Mike Calhoun thought of the untapped home equity credit line on his Seminole home as his emergency fund.
"I considered this the safety net if something went terribly wrong in my business or health," he said. Luckily nothing did because Calhoun, 31, recently received a letter from his lender informing him his $50,000 credit line had been frozen because of falling home values.
"This was like a massive slap in the face," he said. "I've got a 750 credit score. I pay my bills on time every month. When I got that letter I was ticked off. If that's happening to me, you know it's happening to other people."
Indeed it is. Calhoun's lender, IndyMac Bank, is one of many that have been notifying home equity borrowers that access to their once-promised cash has been cut off.
Kevin Horan of New Port Richey says he recently got three such notices —from Bank of America, Chase and Wells Fargo — informing him that unused credit lines on three of his properties were off limits.
"Each one was about $100,000," he said. Horan, 52, said he thinks reducing the credit limits would have been a more reasonable approach, but he thinks banks have lost interest in home equity lending. "Most of the state of Florida has been called a soft market, and they don't really want to lend here."
He says all three lenders blamed falling home prices.
Adam Greenberg, 37, had used $5,200 of the $35,000 credit line on his Palm Harbor home when he discovered Bank of America had cut his credit limit to zero.
"It's a smack in the face that they would not give you any warning whatsoever," he said. "I was about to write a check to somebody on this account."
Borrowers like Greenberg who have an outstanding balance on their credit lines can pay it back under the original terms but cannot borrow more.
As the name implies, home equity credit lines are secured by home equity, which
is the difference between the value of the property and the debt owed on mortgages. When housing values decline, so does home equity and with it, the lender's security.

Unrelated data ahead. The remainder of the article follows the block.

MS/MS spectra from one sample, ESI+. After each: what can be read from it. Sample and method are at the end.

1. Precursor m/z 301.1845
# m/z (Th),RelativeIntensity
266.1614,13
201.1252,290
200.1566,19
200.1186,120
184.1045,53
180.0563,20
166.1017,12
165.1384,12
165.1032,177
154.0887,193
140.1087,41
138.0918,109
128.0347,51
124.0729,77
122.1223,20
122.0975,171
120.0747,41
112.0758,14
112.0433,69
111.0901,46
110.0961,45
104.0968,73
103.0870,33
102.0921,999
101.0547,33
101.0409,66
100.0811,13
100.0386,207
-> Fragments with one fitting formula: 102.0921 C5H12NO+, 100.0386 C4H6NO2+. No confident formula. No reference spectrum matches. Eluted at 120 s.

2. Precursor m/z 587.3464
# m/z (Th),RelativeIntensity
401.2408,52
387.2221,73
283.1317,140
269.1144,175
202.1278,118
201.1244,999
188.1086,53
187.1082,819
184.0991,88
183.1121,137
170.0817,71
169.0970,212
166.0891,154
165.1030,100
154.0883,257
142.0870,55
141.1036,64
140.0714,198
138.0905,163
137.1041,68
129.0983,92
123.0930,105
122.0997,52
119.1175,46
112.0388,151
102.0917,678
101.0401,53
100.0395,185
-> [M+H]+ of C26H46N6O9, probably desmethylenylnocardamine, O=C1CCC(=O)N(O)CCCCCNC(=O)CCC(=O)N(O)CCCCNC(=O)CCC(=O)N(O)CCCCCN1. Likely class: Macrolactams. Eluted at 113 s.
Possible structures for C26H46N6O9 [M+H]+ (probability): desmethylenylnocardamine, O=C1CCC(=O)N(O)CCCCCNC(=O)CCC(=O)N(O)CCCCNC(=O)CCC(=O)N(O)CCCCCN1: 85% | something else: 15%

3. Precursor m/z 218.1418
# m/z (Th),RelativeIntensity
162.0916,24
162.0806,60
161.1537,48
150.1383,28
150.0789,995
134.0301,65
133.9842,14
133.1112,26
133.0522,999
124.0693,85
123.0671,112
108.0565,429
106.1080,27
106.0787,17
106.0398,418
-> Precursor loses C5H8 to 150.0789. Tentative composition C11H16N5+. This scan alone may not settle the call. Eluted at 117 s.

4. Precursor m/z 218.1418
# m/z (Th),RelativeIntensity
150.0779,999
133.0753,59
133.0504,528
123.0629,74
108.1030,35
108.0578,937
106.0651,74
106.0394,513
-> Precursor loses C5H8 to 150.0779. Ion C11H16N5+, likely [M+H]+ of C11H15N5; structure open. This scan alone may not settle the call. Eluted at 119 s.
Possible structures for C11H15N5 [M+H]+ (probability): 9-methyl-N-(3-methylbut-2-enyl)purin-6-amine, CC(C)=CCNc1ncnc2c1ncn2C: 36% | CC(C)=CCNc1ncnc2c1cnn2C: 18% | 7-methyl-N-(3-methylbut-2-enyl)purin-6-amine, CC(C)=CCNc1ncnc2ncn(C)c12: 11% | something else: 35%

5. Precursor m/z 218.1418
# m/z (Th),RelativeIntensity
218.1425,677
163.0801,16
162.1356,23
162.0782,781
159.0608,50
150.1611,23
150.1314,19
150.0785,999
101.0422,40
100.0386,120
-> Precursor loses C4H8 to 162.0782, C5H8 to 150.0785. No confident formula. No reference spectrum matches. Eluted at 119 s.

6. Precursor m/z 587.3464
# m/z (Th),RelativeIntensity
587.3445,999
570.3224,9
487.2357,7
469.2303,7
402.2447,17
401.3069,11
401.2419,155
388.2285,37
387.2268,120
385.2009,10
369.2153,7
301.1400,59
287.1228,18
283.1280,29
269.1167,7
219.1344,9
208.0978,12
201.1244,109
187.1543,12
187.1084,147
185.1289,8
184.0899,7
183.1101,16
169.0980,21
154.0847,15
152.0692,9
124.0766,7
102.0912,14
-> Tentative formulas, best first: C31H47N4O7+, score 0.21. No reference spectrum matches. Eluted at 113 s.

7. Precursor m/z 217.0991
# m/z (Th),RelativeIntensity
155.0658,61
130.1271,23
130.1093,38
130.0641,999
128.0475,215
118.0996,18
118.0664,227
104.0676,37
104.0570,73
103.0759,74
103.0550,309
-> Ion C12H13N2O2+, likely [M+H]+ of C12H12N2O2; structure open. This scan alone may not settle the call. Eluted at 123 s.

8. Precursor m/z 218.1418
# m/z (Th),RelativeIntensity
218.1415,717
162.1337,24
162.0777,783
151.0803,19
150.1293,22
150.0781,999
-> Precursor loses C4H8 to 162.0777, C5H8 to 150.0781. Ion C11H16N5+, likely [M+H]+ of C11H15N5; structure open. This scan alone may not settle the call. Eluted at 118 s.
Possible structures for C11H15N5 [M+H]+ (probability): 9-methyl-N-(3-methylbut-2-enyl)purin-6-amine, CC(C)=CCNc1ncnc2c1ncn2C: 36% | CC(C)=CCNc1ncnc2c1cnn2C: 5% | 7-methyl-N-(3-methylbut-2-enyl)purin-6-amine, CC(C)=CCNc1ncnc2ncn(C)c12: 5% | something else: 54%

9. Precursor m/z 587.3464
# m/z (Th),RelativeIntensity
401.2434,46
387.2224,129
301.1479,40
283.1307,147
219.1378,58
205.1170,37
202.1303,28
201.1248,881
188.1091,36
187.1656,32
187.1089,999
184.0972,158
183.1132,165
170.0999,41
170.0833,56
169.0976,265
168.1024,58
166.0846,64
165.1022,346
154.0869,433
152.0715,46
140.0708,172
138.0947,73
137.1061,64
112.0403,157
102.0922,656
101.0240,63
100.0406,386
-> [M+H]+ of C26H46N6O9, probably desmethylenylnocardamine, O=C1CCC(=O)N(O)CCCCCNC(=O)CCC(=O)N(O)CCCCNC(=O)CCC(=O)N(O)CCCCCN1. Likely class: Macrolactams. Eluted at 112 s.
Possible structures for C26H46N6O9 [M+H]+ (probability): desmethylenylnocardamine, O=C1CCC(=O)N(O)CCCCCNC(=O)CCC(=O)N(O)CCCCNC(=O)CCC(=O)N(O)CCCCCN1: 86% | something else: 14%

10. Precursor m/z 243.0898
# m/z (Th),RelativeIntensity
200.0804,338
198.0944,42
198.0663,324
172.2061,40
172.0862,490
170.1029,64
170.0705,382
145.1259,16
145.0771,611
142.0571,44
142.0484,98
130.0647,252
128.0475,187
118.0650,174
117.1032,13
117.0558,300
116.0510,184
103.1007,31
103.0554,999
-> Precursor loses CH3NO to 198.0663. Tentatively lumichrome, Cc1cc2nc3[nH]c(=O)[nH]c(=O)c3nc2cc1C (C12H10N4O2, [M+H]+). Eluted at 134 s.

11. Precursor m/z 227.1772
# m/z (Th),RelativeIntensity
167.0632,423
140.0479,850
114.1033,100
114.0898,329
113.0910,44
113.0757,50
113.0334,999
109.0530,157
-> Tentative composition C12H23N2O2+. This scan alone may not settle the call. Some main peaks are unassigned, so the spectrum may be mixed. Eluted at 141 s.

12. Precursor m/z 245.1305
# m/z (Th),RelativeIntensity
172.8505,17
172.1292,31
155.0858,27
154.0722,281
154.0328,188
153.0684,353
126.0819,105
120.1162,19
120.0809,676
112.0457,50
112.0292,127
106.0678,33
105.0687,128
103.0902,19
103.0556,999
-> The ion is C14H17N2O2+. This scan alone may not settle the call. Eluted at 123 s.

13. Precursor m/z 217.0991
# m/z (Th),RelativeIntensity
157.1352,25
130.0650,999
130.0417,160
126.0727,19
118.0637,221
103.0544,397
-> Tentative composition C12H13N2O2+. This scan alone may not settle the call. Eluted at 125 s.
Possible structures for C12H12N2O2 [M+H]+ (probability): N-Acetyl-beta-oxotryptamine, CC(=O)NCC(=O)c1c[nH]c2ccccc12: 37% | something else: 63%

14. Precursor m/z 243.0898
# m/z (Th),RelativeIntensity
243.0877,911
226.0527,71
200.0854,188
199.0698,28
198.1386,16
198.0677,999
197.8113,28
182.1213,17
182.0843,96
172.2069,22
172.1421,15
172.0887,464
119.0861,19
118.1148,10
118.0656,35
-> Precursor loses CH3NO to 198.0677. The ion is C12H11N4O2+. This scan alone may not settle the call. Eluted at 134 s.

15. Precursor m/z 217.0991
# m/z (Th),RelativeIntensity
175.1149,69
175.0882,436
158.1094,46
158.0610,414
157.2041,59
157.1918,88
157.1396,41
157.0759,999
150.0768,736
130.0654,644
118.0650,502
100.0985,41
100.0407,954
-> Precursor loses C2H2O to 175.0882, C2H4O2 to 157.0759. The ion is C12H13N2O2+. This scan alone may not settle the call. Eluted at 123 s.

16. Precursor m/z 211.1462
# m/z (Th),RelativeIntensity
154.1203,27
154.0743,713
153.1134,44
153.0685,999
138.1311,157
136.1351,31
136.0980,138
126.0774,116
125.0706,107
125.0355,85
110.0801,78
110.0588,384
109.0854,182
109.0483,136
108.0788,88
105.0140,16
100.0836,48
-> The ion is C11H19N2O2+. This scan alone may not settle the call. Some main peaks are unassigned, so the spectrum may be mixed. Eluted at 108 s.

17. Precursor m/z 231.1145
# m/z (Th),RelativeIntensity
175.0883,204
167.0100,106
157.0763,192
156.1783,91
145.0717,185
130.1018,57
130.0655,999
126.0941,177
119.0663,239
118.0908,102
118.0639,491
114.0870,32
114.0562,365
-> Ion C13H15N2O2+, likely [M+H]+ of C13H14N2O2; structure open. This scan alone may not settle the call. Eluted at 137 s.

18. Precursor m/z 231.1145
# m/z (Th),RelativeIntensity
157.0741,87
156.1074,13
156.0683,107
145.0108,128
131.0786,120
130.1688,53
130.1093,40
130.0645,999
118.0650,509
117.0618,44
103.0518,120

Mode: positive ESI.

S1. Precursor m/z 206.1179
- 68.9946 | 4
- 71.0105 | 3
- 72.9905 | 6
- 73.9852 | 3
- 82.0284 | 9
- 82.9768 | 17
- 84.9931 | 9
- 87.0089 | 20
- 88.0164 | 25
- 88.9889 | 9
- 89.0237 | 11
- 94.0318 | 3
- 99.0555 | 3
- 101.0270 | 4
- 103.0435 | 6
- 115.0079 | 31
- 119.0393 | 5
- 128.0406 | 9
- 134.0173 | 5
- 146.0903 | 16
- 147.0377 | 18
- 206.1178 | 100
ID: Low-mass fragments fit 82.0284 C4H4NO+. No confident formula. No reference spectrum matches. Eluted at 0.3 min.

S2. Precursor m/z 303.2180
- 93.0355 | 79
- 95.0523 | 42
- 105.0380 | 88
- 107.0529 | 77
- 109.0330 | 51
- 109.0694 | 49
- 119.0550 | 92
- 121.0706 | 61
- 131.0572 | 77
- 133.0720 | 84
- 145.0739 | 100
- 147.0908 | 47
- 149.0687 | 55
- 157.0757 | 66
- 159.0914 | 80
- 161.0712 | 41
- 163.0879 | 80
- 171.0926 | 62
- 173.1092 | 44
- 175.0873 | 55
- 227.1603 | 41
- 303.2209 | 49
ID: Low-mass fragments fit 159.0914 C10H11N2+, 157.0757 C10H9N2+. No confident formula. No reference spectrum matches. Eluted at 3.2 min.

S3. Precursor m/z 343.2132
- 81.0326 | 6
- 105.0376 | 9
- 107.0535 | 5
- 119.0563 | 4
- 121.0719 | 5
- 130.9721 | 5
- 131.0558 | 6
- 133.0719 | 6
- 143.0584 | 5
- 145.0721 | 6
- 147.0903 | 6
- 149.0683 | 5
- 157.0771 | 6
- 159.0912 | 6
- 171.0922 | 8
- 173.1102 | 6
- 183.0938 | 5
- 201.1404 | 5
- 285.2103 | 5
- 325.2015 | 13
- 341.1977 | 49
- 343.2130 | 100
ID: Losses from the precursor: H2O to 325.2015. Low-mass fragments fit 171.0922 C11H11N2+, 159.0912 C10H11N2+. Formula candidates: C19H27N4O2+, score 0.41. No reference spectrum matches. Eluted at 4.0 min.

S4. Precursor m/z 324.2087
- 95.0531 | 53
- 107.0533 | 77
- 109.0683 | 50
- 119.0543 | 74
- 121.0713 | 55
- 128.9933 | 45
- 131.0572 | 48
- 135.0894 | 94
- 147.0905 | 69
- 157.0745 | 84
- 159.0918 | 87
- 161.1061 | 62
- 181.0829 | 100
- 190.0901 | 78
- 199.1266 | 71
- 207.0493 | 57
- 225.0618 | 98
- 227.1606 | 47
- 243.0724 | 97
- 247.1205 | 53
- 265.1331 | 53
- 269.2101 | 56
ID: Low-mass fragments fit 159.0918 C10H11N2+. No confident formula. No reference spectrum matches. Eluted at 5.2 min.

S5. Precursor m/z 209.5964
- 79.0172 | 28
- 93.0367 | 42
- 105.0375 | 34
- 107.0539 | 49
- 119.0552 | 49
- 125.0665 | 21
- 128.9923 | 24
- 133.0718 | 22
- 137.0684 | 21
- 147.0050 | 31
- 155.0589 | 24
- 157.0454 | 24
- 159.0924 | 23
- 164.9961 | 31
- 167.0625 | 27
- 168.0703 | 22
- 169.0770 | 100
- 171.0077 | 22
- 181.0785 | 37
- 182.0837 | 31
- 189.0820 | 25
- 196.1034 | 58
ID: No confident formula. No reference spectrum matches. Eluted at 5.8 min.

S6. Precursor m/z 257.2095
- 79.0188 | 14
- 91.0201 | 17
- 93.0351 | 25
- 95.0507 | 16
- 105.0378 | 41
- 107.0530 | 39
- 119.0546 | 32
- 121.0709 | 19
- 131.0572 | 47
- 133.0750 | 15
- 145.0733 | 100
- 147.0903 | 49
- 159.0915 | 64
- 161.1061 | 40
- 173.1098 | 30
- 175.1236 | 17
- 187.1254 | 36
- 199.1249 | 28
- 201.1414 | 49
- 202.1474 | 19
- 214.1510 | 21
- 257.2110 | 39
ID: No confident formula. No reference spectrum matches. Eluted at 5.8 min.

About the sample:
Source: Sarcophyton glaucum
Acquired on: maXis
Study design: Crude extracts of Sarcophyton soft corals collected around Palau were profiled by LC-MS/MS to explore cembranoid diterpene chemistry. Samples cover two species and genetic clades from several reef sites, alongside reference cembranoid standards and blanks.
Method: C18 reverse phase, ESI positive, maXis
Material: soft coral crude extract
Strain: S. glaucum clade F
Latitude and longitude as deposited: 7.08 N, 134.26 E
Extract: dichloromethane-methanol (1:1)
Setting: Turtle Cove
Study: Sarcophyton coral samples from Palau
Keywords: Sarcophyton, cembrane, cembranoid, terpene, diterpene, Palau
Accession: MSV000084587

If a house goes into foreclosure, the first mortgage holder is first in line. If there isn't enough money to go around, the home equity lender's interest in the property can be wiped out.
"All banks are taking a real good hard look at their real estate exposure," said Joe Belew, president of the Consumer Bankers Association. "They're trying to make sure the customers don't borrow more than the home is worth. It's a matter of risk management. It's particularly important in markets like Florida where housing values have plummeted."
Because appraising each property would be costly, lenders may be making decisions based on what's happened to housing values in a ZIP code or larger area, he said.
The national delinquency rate on home equity credit lines climbed to 0.84 percent in the third quarter of last year, the highest level in a decade, according to statistics compiled by the American Bankers Association. However, the rate remains low relative to other forms of consumer credit. The rate for bank credit cards is more than 4 percent.
Debt consolidation and home remodeling projects are popular uses for home equity credit lines.
While others are pulling back, some banks continue to promote home equity credit lines. "Regions' approach to lending and underwriting is designed to allow us to lend throughout the credit cycle," Regions Bank spokesman Mel Campbell said. "Our ability to meet the needs of qualified customers remains strong."